When I went to college in 1990, I had a re-broadening of my metal tastes and came back around to some of the stuff that I’d liked but never fully explored. With Iron Maiden some of the songs that had really stuck with me were “2 Minutes To Midnight” and “Powerslave”, so I started with Powerslave and expanded in both directions until I was finally current with Fear Of The Dark in 1992 and had everything back to the debut. Even at the impressionable age of 19 I recognized that something was sorely lacking on the albums where Adrian Smith was absent, and that Paul Di’anno wasn’t really my cup of tea, though he had his moments. The core of what I loved about Iron Maiden was emblazoned in those amazing classic lineup albums from 1982 to 1988, and most often in the songwriting and performances of Bruce Dickinson and Adrian Smith.

Bruce promptly left the band soon afterward, and while I tried to get into the Blaze material, I found it to be a really hard slog with 2 of the 3 core songwriters gone, and Maiden came off like just a shell of their former selves. Bruce had a bit of a rocky start to his solo career, but by the time Skunkworks came along he really had his act together, and when Adrian joined the fold with Roy Z. I was ecstatic with the results. I was actually disappointed when Bruce & Adrian rejoined Iron Maiden, and felt it was a questionable decision until A Matter Of Life And Death came out, which finally made the reunion worthwhile to me. But I still wonder what we might have gotten out of that Bruce/Adrian/Roy team during the 21st century if Maiden had never reunited — it probably would have been stellar.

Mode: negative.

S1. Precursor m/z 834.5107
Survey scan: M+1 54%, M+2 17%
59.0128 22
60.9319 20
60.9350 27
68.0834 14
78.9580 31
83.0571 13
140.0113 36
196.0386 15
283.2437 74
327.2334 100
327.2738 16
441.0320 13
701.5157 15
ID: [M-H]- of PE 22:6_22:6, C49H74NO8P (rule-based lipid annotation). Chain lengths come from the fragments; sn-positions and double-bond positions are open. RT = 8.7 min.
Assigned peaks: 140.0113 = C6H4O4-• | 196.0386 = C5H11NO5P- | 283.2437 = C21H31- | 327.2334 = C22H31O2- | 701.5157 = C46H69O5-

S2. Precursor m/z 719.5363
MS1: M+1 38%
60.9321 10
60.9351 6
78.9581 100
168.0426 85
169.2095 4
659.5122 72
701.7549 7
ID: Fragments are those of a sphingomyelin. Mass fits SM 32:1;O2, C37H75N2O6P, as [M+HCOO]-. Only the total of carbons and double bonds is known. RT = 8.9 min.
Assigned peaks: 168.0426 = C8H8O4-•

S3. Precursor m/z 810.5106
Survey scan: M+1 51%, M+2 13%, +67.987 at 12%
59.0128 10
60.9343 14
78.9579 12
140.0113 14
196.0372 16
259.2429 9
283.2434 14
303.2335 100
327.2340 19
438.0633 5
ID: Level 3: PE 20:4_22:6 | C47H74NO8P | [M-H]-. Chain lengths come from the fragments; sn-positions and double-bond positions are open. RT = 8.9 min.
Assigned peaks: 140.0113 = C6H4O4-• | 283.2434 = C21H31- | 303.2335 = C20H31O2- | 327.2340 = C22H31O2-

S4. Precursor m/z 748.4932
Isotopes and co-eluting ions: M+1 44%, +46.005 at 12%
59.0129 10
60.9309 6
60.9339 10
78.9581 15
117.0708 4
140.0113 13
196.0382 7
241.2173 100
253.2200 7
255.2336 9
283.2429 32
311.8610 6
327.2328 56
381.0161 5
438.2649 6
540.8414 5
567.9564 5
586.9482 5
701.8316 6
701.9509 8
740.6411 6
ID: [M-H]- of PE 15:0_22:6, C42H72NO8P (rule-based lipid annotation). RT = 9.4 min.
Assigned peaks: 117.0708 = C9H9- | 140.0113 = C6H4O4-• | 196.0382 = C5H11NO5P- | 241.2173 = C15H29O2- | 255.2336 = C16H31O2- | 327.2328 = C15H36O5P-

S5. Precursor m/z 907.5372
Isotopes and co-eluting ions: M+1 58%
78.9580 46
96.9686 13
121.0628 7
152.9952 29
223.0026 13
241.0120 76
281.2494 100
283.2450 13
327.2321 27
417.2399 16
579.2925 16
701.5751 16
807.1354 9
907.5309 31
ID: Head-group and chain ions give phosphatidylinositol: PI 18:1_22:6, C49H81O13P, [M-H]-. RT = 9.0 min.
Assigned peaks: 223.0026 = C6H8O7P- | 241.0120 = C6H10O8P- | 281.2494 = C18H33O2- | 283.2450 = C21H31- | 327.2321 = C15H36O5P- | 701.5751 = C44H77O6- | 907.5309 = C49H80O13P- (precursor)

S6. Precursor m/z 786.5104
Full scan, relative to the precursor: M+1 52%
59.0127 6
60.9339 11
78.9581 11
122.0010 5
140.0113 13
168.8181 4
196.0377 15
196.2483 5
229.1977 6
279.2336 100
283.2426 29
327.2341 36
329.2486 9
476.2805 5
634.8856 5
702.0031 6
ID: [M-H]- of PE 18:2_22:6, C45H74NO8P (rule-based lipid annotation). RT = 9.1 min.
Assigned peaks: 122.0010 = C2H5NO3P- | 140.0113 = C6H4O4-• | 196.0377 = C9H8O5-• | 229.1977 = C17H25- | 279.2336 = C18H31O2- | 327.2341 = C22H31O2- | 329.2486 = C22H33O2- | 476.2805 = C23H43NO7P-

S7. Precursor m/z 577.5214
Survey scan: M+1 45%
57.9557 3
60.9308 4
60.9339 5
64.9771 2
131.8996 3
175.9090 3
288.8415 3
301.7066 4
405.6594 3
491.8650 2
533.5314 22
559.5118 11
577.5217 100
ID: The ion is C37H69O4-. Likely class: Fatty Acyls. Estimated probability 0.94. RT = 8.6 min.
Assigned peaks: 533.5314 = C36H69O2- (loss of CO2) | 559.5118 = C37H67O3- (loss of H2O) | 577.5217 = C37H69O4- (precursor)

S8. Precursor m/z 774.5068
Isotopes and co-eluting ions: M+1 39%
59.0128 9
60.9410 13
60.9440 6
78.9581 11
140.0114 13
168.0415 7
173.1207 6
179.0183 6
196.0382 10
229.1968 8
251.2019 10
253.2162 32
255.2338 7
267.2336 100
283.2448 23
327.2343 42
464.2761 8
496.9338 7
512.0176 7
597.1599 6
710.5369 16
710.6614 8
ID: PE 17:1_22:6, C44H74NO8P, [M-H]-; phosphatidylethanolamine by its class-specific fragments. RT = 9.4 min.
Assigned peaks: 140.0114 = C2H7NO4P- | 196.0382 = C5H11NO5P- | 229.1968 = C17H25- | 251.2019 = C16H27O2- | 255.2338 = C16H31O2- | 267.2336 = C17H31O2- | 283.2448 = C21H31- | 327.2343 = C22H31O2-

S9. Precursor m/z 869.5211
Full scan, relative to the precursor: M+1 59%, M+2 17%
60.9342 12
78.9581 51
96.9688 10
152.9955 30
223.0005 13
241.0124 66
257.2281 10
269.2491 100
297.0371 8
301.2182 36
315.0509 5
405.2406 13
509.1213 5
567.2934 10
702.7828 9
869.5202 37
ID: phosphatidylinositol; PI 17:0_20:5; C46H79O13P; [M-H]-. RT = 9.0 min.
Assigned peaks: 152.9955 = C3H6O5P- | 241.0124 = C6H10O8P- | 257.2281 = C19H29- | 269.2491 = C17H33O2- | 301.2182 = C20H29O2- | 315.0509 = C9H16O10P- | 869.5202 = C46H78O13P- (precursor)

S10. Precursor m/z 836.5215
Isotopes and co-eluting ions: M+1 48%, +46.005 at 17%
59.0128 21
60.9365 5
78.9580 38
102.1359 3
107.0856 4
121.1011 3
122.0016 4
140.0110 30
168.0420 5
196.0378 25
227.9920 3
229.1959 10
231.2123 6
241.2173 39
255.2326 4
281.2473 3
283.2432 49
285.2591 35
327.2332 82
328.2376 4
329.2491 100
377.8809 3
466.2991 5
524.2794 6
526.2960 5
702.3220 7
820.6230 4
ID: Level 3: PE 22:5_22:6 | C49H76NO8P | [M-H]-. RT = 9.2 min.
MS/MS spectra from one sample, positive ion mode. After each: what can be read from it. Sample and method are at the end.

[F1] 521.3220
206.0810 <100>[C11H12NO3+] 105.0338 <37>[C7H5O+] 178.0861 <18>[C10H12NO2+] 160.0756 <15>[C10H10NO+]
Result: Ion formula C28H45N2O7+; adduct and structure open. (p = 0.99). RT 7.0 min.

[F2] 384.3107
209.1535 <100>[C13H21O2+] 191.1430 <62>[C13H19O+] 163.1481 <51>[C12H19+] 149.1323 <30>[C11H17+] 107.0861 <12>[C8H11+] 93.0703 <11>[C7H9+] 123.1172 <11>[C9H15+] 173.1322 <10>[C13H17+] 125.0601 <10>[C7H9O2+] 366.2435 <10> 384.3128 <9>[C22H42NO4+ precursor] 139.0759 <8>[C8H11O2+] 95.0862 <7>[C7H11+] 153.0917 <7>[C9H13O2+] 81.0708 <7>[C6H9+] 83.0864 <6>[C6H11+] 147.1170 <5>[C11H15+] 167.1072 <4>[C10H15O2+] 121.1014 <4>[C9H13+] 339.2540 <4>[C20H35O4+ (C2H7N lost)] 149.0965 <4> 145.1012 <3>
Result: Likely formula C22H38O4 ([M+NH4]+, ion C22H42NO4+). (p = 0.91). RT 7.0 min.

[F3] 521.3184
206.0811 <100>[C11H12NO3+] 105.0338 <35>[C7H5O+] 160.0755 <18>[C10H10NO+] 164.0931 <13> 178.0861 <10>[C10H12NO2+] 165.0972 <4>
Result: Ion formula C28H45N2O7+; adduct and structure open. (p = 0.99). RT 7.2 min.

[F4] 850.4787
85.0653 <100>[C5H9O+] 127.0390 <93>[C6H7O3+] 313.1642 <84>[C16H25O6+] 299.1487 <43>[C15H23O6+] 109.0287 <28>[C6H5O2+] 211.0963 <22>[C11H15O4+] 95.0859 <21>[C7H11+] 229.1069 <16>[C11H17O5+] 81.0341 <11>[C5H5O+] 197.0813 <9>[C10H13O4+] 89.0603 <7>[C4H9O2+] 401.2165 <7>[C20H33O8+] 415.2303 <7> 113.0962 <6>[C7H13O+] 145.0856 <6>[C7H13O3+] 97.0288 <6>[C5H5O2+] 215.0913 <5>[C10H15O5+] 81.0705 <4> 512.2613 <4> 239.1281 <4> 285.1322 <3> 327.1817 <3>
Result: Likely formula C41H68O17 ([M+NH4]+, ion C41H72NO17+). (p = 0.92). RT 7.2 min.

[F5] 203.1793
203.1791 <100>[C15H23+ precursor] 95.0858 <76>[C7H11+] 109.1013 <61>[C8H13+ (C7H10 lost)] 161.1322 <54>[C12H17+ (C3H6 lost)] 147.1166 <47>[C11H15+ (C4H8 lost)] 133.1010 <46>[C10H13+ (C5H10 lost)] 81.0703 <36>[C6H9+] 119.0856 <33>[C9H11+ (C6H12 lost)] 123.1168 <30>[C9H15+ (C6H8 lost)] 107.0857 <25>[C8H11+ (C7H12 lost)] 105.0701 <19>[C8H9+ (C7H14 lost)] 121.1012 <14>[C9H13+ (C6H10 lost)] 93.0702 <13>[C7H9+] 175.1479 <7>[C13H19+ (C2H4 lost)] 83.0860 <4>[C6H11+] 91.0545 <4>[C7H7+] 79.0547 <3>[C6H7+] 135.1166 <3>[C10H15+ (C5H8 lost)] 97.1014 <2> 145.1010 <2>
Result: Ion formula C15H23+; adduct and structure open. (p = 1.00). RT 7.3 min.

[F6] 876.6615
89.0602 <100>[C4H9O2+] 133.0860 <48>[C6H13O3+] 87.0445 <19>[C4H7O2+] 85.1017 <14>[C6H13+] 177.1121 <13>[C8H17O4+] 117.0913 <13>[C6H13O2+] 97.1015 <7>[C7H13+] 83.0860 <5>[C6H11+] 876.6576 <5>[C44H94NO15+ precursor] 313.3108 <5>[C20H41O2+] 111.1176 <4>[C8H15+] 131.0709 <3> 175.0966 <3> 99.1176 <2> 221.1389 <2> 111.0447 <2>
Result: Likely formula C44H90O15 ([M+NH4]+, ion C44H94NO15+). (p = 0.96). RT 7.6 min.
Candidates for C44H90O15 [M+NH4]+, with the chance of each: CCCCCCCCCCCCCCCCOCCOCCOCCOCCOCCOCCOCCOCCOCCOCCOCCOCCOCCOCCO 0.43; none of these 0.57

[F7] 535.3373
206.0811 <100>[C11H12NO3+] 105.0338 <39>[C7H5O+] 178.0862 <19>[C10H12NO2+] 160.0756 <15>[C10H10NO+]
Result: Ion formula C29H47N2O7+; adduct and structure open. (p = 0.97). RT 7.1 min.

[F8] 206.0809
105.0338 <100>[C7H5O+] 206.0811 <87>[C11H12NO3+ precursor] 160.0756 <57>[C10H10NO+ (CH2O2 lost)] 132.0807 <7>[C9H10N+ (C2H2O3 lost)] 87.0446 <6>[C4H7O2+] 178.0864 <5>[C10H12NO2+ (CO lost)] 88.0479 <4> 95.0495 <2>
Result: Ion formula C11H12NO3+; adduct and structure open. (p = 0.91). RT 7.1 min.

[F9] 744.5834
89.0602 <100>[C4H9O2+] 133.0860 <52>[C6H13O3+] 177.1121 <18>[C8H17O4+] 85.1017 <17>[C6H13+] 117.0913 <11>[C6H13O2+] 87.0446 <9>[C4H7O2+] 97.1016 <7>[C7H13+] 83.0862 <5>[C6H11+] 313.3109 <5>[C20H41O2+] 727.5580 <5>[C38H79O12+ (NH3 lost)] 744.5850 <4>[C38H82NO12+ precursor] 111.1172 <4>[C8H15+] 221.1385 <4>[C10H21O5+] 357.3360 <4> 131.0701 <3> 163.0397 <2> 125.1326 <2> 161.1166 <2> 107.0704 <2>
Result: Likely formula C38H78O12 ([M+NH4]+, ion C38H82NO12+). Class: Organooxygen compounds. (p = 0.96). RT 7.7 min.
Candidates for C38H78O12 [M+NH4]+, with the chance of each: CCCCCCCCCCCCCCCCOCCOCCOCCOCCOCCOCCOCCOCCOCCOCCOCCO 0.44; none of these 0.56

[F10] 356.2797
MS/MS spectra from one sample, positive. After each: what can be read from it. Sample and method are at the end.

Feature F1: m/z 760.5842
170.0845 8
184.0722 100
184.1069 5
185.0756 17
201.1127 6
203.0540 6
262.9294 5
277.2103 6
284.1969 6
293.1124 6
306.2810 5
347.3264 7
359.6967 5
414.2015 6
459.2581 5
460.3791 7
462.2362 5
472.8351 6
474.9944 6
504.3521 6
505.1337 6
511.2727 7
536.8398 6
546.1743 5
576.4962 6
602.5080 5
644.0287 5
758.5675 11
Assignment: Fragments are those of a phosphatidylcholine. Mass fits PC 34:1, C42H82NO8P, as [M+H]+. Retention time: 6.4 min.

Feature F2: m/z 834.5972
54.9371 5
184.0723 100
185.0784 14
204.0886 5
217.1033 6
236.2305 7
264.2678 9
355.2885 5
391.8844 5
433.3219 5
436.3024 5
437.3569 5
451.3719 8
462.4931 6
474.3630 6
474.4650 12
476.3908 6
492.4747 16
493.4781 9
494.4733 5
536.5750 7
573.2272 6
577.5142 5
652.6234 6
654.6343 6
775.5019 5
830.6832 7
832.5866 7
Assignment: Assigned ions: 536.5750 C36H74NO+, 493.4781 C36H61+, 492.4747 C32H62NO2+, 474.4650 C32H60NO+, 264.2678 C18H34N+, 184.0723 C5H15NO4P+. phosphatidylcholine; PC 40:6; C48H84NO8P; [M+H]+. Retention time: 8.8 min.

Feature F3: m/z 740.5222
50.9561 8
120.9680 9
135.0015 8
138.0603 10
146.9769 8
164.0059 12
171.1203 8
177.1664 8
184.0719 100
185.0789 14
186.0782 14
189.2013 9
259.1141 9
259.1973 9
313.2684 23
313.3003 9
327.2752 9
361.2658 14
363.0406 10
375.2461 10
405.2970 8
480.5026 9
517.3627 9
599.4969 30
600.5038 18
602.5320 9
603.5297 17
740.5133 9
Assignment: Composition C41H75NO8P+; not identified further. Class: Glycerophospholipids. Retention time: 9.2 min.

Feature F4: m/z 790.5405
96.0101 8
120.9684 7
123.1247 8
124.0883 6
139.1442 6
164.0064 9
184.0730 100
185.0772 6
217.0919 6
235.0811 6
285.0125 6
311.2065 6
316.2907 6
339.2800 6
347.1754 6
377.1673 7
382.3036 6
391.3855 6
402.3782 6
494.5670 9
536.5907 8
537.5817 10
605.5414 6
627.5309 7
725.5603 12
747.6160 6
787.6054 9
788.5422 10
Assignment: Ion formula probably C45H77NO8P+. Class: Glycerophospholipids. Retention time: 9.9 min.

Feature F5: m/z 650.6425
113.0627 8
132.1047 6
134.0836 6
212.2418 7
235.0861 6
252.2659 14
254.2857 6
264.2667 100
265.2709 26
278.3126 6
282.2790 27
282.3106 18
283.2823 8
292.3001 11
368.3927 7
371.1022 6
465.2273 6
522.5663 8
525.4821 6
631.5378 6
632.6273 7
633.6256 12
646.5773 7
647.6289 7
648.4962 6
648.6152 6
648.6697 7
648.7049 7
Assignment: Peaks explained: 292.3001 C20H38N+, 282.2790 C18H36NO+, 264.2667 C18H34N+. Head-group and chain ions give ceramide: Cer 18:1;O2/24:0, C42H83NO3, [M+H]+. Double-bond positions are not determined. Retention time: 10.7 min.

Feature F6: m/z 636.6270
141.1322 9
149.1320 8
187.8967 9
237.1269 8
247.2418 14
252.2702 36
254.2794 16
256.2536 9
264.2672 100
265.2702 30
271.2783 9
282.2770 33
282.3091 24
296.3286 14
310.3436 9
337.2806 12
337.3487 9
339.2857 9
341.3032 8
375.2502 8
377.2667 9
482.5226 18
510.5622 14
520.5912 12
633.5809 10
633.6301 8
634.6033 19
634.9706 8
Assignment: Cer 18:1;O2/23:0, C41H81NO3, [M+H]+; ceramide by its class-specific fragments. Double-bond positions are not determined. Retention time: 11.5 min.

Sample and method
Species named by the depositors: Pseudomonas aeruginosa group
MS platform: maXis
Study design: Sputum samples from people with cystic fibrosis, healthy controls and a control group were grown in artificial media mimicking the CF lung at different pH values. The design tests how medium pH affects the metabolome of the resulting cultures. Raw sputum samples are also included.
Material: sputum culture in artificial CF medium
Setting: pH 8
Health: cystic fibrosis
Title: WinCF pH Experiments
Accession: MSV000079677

So, my answer for the first three albums I bought:
1. Powerslave
2. Somewhere In Time
3. Piece Of Mind
While you really emphasize "recognizing" something was missing without Adrian, overfocusing on Adrian(lessness) certainly has been a handicap as well, hasn't it? For decades you did not enjoy what Iron Maiden was doing (even on work when he was in the band, you felt the minority of the songs were better than the majority without his writing; and also when he returned, it was hard to accept, because his other stuff with Bruce was better). Adrian, Adrian, Adrian ....

It's Iron Maiden. There are other people (as well) who are the heart and soul of this band and without appreciating them and their work (as well), one only likes a small slice of pie this band has done.

*and realize you're living in the golden years... *